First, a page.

It’s interesting that Sam Baldwin (Tom Hanks) from “Sleepless in Seattle” is listed as an example of a character who only has “One Love.” Sam is a widower, so he supposedly has two soulmates in his life: his late wife and Annie Reed (Meg Ryan). This raises an intriguing philosophical question: If Sam’s wife hadn’t died, would Annie still be his “One Love”? And what would the answer to this question tell us about the “One Love” philosophy?


Rob: Great Minds... I was musing on exactly this conundrum today. It's the One + Fate matrix that makes the movie undeniably a "One" story, whereas the widower premise makes it a "One After the One" story, which I was planning to point out in a subsequent post. In either version, clearly the old "higher power" deal is at the wheel, so the answer to your last question would depend on just how um, directed and specifically conscious one wants to believe those Powers can be...


This topic reminds me of the old greek myth about soulmates - the one about us originally being two-headed creatures separated by the gods and that we are eternally looking to rejoin our literal and figurative 'other halves' (illustrated well by the 'Origin of Love' scene from Hedwig and the Angry Inch). Im not a classical greek scholar but I think one thing to infer from that myth, and from all its incarnations to present day, is that there exists a lid for every pot... which implies that we are all loveable - no matter how physically disformed or neurotic, etc we are. So if you choose to believe that, then any obstacles to get to that other half (completeness) are external rather than internal, implying that we don't have to change to find fulfillment, it's just the outside world keeping us down. That's usually where the contrivances come in, and ultimately (this might be sort of a stretch) - a belief in God.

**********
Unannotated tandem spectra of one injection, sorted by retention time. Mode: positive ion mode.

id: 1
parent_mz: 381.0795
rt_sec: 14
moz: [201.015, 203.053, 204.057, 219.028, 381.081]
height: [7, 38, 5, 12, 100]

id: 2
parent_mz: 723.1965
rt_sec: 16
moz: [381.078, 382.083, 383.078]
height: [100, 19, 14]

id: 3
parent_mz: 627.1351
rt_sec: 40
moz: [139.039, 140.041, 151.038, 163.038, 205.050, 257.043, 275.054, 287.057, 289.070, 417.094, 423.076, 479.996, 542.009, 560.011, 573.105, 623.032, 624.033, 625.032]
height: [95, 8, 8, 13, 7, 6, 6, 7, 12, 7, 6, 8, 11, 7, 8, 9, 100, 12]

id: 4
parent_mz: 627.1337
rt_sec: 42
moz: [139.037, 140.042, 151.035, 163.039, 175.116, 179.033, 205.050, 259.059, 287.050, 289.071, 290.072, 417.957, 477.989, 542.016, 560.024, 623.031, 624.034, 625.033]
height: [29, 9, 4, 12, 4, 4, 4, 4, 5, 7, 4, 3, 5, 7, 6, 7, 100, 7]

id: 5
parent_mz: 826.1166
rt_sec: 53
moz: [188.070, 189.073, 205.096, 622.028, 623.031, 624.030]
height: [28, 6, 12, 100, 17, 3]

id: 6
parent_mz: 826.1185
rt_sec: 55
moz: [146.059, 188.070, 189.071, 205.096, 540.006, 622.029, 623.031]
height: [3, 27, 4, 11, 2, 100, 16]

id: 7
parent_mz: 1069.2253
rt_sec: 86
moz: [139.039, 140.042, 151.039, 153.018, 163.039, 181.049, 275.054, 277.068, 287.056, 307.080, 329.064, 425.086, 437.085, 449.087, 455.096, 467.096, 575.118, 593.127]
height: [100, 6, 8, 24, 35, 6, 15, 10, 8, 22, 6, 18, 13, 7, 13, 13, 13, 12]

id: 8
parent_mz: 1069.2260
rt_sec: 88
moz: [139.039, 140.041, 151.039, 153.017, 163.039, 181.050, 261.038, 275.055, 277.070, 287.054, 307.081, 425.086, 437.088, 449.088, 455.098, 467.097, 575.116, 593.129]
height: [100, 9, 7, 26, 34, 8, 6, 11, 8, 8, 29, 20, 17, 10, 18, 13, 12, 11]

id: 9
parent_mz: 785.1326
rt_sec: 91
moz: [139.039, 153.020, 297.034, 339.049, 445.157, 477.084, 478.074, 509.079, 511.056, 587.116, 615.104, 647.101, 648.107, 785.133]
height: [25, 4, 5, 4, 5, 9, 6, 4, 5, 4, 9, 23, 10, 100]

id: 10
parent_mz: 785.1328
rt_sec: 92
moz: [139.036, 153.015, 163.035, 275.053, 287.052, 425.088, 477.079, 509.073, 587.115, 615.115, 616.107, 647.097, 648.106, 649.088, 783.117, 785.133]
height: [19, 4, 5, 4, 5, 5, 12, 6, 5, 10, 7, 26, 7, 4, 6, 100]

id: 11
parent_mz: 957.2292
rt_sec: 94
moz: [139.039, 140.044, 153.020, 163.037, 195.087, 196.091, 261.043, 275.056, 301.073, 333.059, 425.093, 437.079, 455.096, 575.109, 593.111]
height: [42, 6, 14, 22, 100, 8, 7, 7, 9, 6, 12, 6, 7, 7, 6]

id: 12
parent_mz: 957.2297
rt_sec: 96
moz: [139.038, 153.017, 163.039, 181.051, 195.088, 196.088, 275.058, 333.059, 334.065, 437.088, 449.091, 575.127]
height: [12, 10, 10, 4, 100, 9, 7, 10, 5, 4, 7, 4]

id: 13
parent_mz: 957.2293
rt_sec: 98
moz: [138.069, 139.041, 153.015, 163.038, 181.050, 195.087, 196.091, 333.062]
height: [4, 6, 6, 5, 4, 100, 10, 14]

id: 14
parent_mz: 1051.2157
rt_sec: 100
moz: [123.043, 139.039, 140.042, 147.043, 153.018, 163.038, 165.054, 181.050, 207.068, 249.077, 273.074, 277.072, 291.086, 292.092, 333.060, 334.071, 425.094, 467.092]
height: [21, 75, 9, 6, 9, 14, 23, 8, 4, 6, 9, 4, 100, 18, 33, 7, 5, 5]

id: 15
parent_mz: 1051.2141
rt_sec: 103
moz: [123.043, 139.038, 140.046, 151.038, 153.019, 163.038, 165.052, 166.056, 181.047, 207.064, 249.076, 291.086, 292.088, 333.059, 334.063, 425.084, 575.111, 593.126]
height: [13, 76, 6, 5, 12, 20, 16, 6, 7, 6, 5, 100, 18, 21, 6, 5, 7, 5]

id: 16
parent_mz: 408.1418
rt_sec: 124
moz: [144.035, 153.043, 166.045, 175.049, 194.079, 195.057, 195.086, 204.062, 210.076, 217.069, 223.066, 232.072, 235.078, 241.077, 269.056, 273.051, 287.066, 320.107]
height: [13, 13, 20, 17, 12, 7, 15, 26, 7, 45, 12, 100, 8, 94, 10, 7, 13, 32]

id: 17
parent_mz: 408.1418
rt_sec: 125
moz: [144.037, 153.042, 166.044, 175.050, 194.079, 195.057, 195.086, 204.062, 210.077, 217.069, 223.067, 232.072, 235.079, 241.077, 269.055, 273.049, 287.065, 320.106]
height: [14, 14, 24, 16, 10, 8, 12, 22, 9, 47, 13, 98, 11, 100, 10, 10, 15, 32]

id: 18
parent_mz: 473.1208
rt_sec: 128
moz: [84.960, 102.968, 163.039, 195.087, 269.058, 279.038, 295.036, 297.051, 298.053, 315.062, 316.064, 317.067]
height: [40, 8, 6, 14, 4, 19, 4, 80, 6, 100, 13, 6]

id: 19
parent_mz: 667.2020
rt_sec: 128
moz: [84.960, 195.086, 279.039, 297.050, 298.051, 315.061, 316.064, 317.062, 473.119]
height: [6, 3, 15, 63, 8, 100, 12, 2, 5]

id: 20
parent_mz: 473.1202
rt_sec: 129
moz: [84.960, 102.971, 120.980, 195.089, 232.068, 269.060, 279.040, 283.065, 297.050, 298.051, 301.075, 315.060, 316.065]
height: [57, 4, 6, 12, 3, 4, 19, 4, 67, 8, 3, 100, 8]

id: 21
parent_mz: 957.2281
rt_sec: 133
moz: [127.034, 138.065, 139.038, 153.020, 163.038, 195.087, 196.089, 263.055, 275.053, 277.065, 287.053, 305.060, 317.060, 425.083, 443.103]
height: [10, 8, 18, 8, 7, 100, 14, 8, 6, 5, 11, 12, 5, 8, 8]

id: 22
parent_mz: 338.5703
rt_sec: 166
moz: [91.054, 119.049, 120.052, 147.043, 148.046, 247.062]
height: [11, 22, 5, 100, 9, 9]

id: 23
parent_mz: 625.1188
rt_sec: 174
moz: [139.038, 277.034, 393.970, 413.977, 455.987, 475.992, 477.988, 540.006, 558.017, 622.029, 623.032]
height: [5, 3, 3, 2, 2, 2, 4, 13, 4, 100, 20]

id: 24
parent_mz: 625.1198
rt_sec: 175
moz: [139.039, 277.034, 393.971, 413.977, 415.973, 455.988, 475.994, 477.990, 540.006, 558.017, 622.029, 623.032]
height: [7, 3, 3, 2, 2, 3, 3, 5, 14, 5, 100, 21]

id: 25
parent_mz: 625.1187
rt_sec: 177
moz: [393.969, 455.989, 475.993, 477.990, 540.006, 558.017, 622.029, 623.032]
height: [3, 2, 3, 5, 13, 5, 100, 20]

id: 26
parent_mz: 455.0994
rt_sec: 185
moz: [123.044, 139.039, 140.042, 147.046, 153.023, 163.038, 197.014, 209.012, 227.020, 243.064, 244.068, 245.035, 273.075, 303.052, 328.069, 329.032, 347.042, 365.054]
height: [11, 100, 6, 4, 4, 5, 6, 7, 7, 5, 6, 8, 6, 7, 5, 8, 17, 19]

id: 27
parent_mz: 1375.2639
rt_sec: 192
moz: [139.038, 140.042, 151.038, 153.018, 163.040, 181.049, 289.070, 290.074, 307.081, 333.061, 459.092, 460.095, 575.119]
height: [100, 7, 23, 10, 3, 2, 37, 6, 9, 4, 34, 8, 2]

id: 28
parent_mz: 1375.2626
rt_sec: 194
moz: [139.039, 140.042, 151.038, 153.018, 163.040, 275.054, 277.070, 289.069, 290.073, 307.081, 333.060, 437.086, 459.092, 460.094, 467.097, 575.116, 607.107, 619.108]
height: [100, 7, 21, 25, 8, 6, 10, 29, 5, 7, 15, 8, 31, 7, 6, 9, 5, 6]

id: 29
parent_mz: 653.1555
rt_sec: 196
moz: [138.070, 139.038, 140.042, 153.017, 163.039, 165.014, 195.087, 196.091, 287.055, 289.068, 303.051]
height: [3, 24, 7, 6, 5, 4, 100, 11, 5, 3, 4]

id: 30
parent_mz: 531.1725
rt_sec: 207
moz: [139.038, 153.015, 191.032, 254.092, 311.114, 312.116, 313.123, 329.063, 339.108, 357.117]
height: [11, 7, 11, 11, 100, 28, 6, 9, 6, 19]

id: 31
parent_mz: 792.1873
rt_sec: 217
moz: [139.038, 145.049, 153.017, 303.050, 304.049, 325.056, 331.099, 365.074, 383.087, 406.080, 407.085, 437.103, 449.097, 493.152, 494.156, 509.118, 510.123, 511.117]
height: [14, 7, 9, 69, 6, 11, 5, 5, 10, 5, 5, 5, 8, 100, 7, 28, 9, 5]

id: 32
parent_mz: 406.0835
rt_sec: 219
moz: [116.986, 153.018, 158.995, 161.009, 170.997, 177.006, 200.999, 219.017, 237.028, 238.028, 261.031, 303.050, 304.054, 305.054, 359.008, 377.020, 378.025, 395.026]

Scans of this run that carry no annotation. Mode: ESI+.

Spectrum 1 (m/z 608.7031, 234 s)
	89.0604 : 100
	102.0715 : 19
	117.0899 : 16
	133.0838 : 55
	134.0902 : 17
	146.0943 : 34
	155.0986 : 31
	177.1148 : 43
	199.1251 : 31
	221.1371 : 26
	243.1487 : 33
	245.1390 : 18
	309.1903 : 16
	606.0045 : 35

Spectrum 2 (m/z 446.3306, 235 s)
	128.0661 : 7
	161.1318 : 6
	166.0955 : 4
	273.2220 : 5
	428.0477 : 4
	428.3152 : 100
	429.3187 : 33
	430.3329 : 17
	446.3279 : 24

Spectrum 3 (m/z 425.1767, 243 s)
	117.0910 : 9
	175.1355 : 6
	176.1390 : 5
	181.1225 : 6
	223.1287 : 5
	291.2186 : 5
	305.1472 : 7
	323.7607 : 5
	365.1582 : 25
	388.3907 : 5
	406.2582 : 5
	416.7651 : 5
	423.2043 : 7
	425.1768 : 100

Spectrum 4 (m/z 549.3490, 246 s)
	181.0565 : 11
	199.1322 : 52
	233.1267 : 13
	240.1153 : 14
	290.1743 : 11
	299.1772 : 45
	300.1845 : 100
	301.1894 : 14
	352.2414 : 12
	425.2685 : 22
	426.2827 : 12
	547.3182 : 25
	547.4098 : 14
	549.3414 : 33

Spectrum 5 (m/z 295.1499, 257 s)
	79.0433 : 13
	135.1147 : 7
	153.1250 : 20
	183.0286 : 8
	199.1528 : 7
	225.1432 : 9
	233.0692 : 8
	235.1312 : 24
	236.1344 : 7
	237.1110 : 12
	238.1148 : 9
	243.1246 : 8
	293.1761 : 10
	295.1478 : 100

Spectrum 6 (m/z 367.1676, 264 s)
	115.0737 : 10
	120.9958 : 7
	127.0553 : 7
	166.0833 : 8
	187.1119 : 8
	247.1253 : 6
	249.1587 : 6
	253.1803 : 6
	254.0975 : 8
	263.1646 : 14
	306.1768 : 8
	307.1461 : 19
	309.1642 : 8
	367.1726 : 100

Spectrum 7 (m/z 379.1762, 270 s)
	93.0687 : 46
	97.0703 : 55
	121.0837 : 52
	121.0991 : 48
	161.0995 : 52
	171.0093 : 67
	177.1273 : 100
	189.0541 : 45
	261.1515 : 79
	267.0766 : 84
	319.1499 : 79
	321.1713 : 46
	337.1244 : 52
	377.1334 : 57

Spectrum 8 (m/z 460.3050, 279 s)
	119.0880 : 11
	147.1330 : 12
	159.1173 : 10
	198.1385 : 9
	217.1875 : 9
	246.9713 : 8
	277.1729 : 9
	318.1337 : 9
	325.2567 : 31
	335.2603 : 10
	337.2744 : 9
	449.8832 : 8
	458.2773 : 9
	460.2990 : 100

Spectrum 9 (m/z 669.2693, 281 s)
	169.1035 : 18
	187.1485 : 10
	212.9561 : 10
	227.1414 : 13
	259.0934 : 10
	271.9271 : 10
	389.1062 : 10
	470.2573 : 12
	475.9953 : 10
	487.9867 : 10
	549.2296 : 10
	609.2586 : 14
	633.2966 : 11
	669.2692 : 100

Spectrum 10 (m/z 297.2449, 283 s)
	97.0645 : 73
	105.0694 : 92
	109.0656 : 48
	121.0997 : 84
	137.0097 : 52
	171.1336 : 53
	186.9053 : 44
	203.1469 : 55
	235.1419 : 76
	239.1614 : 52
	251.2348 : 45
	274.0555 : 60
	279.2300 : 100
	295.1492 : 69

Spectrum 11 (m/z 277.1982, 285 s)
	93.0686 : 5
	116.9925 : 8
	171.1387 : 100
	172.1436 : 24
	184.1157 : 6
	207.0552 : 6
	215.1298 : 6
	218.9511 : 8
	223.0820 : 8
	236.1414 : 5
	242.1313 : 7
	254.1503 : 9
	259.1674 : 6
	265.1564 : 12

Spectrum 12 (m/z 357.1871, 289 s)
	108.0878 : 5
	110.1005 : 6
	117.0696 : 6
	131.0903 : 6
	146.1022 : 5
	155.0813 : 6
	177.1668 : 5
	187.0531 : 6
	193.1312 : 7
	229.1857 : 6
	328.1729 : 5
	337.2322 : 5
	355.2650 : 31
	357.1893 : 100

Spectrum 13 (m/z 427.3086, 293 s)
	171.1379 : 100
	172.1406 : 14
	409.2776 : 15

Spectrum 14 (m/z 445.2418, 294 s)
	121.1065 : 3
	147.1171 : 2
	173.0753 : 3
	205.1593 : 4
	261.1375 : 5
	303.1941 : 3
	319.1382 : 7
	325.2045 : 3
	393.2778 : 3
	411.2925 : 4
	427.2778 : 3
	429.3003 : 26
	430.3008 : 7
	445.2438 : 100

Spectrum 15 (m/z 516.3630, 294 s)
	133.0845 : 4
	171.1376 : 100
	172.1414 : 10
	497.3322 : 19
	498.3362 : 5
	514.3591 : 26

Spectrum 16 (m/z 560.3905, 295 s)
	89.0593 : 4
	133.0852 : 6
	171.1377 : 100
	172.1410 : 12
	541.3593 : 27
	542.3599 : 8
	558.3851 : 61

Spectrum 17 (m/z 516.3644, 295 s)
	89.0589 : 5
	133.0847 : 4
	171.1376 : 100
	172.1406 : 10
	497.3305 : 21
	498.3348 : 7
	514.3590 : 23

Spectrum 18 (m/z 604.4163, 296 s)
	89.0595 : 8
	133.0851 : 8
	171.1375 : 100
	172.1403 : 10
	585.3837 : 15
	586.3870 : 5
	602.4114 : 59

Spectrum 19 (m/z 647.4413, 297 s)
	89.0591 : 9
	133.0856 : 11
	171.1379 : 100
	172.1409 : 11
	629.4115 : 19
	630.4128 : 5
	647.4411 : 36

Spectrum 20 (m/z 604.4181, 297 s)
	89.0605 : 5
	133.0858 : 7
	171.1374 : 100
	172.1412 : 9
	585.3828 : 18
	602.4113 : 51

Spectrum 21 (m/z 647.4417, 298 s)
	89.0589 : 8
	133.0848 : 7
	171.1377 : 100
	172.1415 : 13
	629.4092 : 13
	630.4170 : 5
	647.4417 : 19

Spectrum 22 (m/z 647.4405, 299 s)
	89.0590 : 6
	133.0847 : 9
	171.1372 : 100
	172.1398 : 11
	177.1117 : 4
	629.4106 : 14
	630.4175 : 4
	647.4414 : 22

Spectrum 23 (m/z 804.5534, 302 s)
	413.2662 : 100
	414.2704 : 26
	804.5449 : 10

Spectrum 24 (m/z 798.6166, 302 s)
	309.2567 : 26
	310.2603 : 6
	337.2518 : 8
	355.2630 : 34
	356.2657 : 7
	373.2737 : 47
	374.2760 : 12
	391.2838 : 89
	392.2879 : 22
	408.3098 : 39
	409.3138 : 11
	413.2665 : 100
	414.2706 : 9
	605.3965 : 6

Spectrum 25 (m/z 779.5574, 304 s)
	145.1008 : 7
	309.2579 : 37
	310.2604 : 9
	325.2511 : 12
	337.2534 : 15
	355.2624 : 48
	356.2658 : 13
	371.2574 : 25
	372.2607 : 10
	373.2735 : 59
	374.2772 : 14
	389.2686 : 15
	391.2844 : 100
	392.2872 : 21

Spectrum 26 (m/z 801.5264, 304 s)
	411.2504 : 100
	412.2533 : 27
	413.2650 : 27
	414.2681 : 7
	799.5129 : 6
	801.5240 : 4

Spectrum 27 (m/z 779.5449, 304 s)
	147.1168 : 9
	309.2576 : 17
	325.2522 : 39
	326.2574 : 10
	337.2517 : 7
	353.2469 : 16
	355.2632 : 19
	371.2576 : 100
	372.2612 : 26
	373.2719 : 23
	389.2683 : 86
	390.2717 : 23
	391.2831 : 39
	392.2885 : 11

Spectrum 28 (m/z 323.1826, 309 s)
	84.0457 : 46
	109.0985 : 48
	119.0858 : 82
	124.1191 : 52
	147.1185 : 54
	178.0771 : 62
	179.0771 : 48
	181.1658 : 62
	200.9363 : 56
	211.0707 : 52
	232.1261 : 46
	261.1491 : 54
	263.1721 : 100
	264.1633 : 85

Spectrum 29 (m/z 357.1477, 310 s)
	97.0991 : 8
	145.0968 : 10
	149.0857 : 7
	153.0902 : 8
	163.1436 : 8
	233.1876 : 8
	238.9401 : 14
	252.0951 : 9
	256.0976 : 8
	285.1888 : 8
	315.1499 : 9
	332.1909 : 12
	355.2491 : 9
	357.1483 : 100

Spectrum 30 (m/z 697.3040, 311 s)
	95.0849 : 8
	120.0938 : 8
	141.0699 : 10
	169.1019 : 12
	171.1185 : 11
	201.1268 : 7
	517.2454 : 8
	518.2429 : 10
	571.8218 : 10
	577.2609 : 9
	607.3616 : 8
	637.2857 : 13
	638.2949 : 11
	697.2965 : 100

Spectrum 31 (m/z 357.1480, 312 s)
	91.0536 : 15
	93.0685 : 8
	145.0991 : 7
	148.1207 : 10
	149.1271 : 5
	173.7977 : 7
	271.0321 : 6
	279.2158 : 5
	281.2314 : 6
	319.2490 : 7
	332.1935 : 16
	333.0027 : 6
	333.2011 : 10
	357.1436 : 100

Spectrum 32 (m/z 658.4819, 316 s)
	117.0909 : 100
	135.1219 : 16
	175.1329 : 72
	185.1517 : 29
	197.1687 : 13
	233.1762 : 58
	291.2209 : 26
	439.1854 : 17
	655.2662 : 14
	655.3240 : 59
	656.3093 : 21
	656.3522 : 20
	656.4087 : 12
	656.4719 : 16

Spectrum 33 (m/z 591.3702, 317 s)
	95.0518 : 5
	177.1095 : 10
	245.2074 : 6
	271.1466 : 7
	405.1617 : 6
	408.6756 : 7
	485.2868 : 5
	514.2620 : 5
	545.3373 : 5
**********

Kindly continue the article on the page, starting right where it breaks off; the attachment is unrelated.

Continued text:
The antithesis of this kind of story says we do need to change internally, and I think these stories tend to skew towards the "One After the One" side of the spectrum, and are more likely to be considered 'realistic' or palatable to our modern sensibilities.

Not saying one kind is better than the other.. if one willingly suspends disbelief, both kinds of stories, told well, could be lots of fun.

Karel Segers

In life, love is hard work. In "One Love" movies, it seems to be simple, provided you find the One. I guess herein lies the attraction?